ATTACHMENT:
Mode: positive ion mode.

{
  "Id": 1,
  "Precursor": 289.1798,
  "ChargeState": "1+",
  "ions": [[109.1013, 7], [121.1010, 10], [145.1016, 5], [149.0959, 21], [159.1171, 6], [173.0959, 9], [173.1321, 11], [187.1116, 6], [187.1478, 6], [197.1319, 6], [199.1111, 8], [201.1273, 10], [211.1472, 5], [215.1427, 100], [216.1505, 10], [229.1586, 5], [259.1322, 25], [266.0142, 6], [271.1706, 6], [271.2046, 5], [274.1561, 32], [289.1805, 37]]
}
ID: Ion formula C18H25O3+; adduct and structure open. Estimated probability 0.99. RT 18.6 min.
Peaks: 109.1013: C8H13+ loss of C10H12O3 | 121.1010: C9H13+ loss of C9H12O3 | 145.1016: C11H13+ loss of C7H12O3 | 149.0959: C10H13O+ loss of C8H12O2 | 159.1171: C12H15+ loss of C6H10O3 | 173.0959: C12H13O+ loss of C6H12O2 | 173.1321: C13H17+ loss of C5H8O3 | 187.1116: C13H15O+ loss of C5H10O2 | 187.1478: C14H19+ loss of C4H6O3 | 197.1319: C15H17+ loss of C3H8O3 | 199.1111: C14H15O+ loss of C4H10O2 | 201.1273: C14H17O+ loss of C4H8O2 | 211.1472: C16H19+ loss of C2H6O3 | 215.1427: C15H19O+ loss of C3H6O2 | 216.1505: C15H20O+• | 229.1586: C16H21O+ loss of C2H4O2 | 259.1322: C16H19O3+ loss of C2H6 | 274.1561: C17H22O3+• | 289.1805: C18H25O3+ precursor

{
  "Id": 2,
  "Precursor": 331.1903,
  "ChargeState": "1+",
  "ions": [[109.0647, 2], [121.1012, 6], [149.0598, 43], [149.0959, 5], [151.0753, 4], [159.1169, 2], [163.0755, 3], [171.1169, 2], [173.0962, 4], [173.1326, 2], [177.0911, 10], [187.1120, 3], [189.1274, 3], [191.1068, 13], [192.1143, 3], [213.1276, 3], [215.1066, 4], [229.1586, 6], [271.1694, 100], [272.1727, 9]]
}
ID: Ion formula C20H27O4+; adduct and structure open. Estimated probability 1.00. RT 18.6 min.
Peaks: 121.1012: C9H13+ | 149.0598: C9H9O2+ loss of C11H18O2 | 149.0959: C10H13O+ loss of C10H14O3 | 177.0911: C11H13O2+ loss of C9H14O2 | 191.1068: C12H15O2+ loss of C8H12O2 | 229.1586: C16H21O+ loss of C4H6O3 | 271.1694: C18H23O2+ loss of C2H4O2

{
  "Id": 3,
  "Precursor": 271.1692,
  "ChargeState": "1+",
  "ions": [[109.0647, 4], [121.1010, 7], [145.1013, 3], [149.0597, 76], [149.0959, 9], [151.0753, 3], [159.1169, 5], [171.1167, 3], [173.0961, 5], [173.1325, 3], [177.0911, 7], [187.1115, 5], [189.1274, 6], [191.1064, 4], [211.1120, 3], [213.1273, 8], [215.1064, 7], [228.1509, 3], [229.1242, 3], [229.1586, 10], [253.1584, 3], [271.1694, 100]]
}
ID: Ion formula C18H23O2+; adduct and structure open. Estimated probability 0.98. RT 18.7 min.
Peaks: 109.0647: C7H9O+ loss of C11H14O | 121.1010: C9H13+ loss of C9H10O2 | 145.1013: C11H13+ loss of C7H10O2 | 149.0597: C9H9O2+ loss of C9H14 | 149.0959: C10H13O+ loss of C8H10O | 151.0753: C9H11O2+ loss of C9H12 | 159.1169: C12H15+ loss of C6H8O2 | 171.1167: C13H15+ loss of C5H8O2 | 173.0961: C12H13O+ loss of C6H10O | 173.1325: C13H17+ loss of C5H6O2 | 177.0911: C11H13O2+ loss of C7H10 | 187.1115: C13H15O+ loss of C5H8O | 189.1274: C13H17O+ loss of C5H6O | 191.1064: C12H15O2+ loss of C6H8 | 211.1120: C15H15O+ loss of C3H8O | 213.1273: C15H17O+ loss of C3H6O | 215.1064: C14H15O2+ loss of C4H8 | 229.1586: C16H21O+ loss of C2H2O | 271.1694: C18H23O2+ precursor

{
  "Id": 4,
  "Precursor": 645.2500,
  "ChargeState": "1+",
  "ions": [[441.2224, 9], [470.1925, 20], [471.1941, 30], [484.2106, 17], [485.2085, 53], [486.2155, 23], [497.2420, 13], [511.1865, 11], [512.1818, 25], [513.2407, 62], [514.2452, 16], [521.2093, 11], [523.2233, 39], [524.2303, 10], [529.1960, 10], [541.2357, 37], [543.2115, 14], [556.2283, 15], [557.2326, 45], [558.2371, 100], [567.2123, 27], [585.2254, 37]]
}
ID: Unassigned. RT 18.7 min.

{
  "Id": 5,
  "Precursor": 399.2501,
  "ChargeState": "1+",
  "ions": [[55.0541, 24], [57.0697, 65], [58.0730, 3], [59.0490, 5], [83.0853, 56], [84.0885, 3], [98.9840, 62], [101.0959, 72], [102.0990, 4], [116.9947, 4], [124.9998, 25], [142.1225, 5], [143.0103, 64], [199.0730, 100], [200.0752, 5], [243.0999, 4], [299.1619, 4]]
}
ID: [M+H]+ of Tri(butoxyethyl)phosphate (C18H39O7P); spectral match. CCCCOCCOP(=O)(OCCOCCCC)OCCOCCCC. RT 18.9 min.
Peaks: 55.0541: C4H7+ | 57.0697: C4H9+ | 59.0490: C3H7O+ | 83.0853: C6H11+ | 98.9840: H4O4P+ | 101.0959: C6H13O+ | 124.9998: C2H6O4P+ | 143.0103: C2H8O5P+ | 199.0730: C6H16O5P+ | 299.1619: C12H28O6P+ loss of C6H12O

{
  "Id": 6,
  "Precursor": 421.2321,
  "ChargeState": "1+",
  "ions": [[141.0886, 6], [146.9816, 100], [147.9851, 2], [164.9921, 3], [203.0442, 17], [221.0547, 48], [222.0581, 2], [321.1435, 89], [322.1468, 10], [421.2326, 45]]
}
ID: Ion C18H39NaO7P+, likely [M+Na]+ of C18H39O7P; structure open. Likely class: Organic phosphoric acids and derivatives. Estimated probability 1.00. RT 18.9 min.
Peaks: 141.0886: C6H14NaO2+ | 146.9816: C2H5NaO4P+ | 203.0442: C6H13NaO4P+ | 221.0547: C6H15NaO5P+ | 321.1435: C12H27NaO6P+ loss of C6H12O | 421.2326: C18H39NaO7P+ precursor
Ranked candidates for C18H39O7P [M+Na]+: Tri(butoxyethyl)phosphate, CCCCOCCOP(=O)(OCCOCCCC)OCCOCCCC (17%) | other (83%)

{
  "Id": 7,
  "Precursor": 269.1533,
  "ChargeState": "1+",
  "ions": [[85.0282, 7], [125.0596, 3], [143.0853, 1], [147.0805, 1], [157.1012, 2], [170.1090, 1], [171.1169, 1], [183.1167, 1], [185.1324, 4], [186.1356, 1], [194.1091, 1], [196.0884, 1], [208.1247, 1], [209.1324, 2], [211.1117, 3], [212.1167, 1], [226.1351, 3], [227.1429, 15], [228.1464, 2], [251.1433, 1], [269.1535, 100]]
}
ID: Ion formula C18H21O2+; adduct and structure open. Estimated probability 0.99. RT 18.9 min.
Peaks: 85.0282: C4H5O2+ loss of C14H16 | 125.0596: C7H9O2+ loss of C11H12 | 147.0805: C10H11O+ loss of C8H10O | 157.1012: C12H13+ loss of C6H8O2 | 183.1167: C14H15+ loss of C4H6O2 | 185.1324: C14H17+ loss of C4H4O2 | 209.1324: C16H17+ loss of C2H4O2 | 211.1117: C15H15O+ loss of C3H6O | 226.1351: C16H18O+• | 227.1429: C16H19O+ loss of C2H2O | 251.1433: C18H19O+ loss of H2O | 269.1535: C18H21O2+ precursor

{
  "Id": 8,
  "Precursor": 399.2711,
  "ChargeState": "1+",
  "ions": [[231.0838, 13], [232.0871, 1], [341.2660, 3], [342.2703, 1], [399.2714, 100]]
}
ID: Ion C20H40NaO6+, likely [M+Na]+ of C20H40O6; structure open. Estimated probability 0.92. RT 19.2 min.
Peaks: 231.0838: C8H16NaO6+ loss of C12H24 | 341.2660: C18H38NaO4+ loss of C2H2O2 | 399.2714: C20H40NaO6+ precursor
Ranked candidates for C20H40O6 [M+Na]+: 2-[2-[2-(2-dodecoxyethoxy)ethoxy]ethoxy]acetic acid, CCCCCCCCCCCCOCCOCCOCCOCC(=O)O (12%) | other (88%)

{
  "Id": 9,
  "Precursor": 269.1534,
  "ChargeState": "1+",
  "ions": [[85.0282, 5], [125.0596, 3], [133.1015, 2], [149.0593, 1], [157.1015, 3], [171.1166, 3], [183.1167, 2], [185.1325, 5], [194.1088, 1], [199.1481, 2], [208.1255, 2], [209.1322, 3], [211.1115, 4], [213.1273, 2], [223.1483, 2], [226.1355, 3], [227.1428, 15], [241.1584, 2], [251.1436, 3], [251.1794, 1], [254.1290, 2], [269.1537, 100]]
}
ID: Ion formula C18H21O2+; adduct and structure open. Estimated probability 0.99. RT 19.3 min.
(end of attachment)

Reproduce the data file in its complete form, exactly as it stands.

Mode: positive ion mode.

{
  "Id": 1,
  "Precursor": 289.1798,
  "ChargeState": "1+",
  "ions": [[109.1013, 7], [121.1010, 10], [145.1016, 5], [149.0959, 21], [159.1171, 6], [173.0959, 9], [173.1321, 11], [187.1116, 6], [187.1478, 6], [197.1319, 6], [199.1111, 8], [201.1273, 10], [211.1472, 5], [215.1427, 100], [216.1505, 10], [229.1586, 5], [259.1322, 25], [266.0142, 6], [271.1706, 6], [271.2046, 5], [274.1561, 32], [289.1805, 37]]
}
ID: Ion formula C18H25O3+; adduct and structure open. Estimated probability 0.99. RT 18.6 min.
Peaks: 109.1013: C8H13+ loss of C10H12O3 | 121.1010: C9H13+ loss of C9H12O3 | 145.1016: C11H13+ loss of C7H12O3 | 149.0959: C10H13O+ loss of C8H12O2 | 159.1171: C12H15+ loss of C6H10O3 | 173.0959: C12H13O+ loss of C6H12O2 | 173.1321: C13H17+ loss of C5H8O3 | 187.1116: C13H15O+ loss of C5H10O2 | 187.1478: C14H19+ loss of C4H6O3 | 197.1319: C15H17+ loss of C3H8O3 | 199.1111: C14H15O+ loss of C4H10O2 | 201.1273: C14H17O+ loss of C4H8O2 | 211.1472: C16H19+ loss of C2H6O3 | 215.1427: C15H19O+ loss of C3H6O2 | 216.1505: C15H20O+• | 229.1586: C16H21O+ loss of C2H4O2 | 259.1322: C16H19O3+ loss of C2H6 | 274.1561: C17H22O3+• | 289.1805: C18H25O3+ precursor

{
  "Id": 2,
  "Precursor": 331.1903,
  "ChargeState": "1+",
  "ions": [[109.0647, 2], [121.1012, 6], [149.0598, 43], [149.0959, 5], [151.0753, 4], [159.1169, 2], [163.0755, 3], [171.1169, 2], [173.0962, 4], [173.1326, 2], [177.0911, 10], [187.1120, 3], [189.1274, 3], [191.1068, 13], [192.1143, 3], [213.1276, 3], [215.1066, 4], [229.1586, 6], [271.1694, 100], [272.1727, 9]]
}
ID: Ion formula C20H27O4+; adduct and structure open. Estimated probability 1.00. RT 18.6 min.
Peaks: 121.1012: C9H13+ | 149.0598: C9H9O2+ loss of C11H18O2 | 149.0959: C10H13O+ loss of C10H14O3 | 177.0911: C11H13O2+ loss of C9H14O2 | 191.1068: C12H15O2+ loss of C8H12O2 | 229.1586: C16H21O+ loss of C4H6O3 | 271.1694: C18H23O2+ loss of C2H4O2

{
  "Id": 3,
  "Precursor": 271.1692,
  "ChargeState": "1+",
  "ions": [[109.0647, 4], [121.1010, 7], [145.1013, 3], [149.0597, 76], [149.0959, 9], [151.0753, 3], [159.1169, 5], [171.1167, 3], [173.0961, 5], [173.1325, 3], [177.0911, 7], [187.1115, 5], [189.1274, 6], [191.1064, 4], [211.1120, 3], [213.1273, 8], [215.1064, 7], [228.1509, 3], [229.1242, 3], [229.1586, 10], [253.1584, 3], [271.1694, 100]]
}
ID: Ion formula C18H23O2+; adduct and structure open. Estimated probability 0.98. RT 18.7 min.
Peaks: 109.0647: C7H9O+ loss of C11H14O | 121.1010: C9H13+ loss of C9H10O2 | 145.1013: C11H13+ loss of C7H10O2 | 149.0597: C9H9O2+ loss of C9H14 | 149.0959: C10H13O+ loss of C8H10O | 151.0753: C9H11O2+ loss of C9H12 | 159.1169: C12H15+ loss of C6H8O2 | 171.1167: C13H15+ loss of C5H8O2 | 173.0961: C12H13O+ loss of C6H10O | 173.1325: C13H17+ loss of C5H6O2 | 177.0911: C11H13O2+ loss of C7H10 | 187.1115: C13H15O+ loss of C5H8O | 189.1274: C13H17O+ loss of C5H6O | 191.1064: C12H15O2+ loss of C6H8 | 211.1120: C15H15O+ loss of C3H8O | 213.1273: C15H17O+ loss of C3H6O | 215.1064: C14H15O2+ loss of C4H8 | 229.1586: C16H21O+ loss of C2H2O | 271.1694: C18H23O2+ precursor

{
  "Id": 4,
  "Precursor": 645.2500,
  "ChargeState": "1+",
  "ions": [[441.2224, 9], [470.1925, 20], [471.1941, 30], [484.2106, 17], [485.2085, 53], [486.2155, 23], [497.2420, 13], [511.1865, 11], [512.1818, 25], [513.2407, 62], [514.2452, 16], [521.2093, 11], [523.2233, 39], [524.2303, 10], [529.1960, 10], [541.2357, 37], [543.2115, 14], [556.2283, 15], [557.2326, 45], [558.2371, 100], [567.2123, 27], [585.2254, 37]]
}
ID: Unassigned. RT 18.7 min.

{
  "Id": 5,
  "Precursor": 399.2501,
  "ChargeState": "1+",
  "ions": [[55.0541, 24], [57.0697, 65], [58.0730, 3], [59.0490, 5], [83.0853, 56], [84.0885, 3], [98.9840, 62], [101.0959, 72], [102.0990, 4], [116.9947, 4], [124.9998, 25], [142.1225, 5], [143.0103, 64], [199.0730, 100], [200.0752, 5], [243.0999, 4], [299.1619, 4]]
}
ID: [M+H]+ of Tri(butoxyethyl)phosphate (C18H39O7P); spectral match. CCCCOCCOP(=O)(OCCOCCCC)OCCOCCCC. RT 18.9 min.
Peaks: 55.0541: C4H7+ | 57.0697: C4H9+ | 59.0490: C3H7O+ | 83.0853: C6H11+ | 98.9840: H4O4P+ | 101.0959: C6H13O+ | 124.9998: C2H6O4P+ | 143.0103: C2H8O5P+ | 199.0730: C6H16O5P+ | 299.1619: C12H28O6P+ loss of C6H12O

{
  "Id": 6,
  "Precursor": 421.2321,
  "ChargeState": "1+",
  "ions": [[141.0886, 6], [146.9816, 100], [147.9851, 2], [164.9921, 3], [203.0442, 17], [221.0547, 48], [222.0581, 2], [321.1435, 89], [322.1468, 10], [421.2326, 45]]
}
ID: Ion C18H39NaO7P+, likely [M+Na]+ of C18H39O7P; structure open. Likely class: Organic phosphoric acids and derivatives. Estimated probability 1.00. RT 18.9 min.
Peaks: 141.0886: C6H14NaO2+ | 146.9816: C2H5NaO4P+ | 203.0442: C6H13NaO4P+ | 221.0547: C6H15NaO5P+ | 321.1435: C12H27NaO6P+ loss of C6H12O | 421.2326: C18H39NaO7P+ precursor
Ranked candidates for C18H39O7P [M+Na]+: Tri(butoxyethyl)phosphate, CCCCOCCOP(=O)(OCCOCCCC)OCCOCCCC (17%) | other (83%)

{
  "Id": 7,
  "Precursor": 269.1533,
  "ChargeState": "1+",
  "ions": [[85.0282, 7], [125.0596, 3], [143.0853, 1], [147.0805, 1], [157.1012, 2], [170.1090, 1], [171.1169, 1], [183.1167, 1], [185.1324, 4], [186.1356, 1], [194.1091, 1], [196.0884, 1], [208.1247, 1], [209.1324, 2], [211.1117, 3], [212.1167, 1], [226.1351, 3], [227.1429, 15], [228.1464, 2], [251.1433, 1], [269.1535, 100]]
}
ID: Ion formula C18H21O2+; adduct and structure open. Estimated probability 0.99. RT 18.9 min.
Peaks: 85.0282: C4H5O2+ loss of C14H16 | 125.0596: C7H9O2+ loss of C11H12 | 147.0805: C10H11O+ loss of C8H10O | 157.1012: C12H13+ loss of C6H8O2 | 183.1167: C14H15+ loss of C4H6O2 | 185.1324: C14H17+ loss of C4H4O2 | 209.1324: C16H17+ loss of C2H4O2 | 211.1117: C15H15O+ loss of C3H6O | 226.1351: C16H18O+• | 227.1429: C16H19O+ loss of C2H2O | 251.1433: C18H19O+ loss of H2O | 269.1535: C18H21O2+ precursor

{
  "Id": 8,
  "Precursor": 399.2711,
  "ChargeState": "1+",
  "ions": [[231.0838, 13], [232.0871, 1], [341.2660, 3], [342.2703, 1], [399.2714, 100]]
}
ID: Ion C20H40NaO6+, likely [M+Na]+ of C20H40O6; structure open. Estimated probability 0.92. RT 19.2 min.
Peaks: 231.0838: C8H16NaO6+ loss of C12H24 | 341.2660: C18H38NaO4+ loss of C2H2O2 | 399.2714: C20H40NaO6+ precursor
Ranked candidates for C20H40O6 [M+Na]+: 2-[2-[2-(2-dodecoxyethoxy)ethoxy]ethoxy]acetic acid, CCCCCCCCCCCCOCCOCCOCCOCC(=O)O (12%) | other (88%)

{
  "Id": 9,
  "Precursor": 269.1534,
  "ChargeState": "1+",
  "ions": [[85.0282, 5], [125.0596, 3], [133.1015, 2], [149.0593, 1], [157.1015, 3], [171.1166, 3], [183.1167, 2], [185.1325, 5], [194.1088, 1], [199.1481, 2], [208.1255, 2], [209.1322, 3], [211.1115, 4], [213.1273, 2], [223.1483, 2], [226.1355, 3], [227.1428, 15], [241.1584, 2], [251.1436, 3], [251.1794, 1], [254.1290, 2], [269.1537, 100]]
}
ID: Ion formula C18H21O2+; adduct and structure open. Estimated probability 0.99. RT 19.3 min.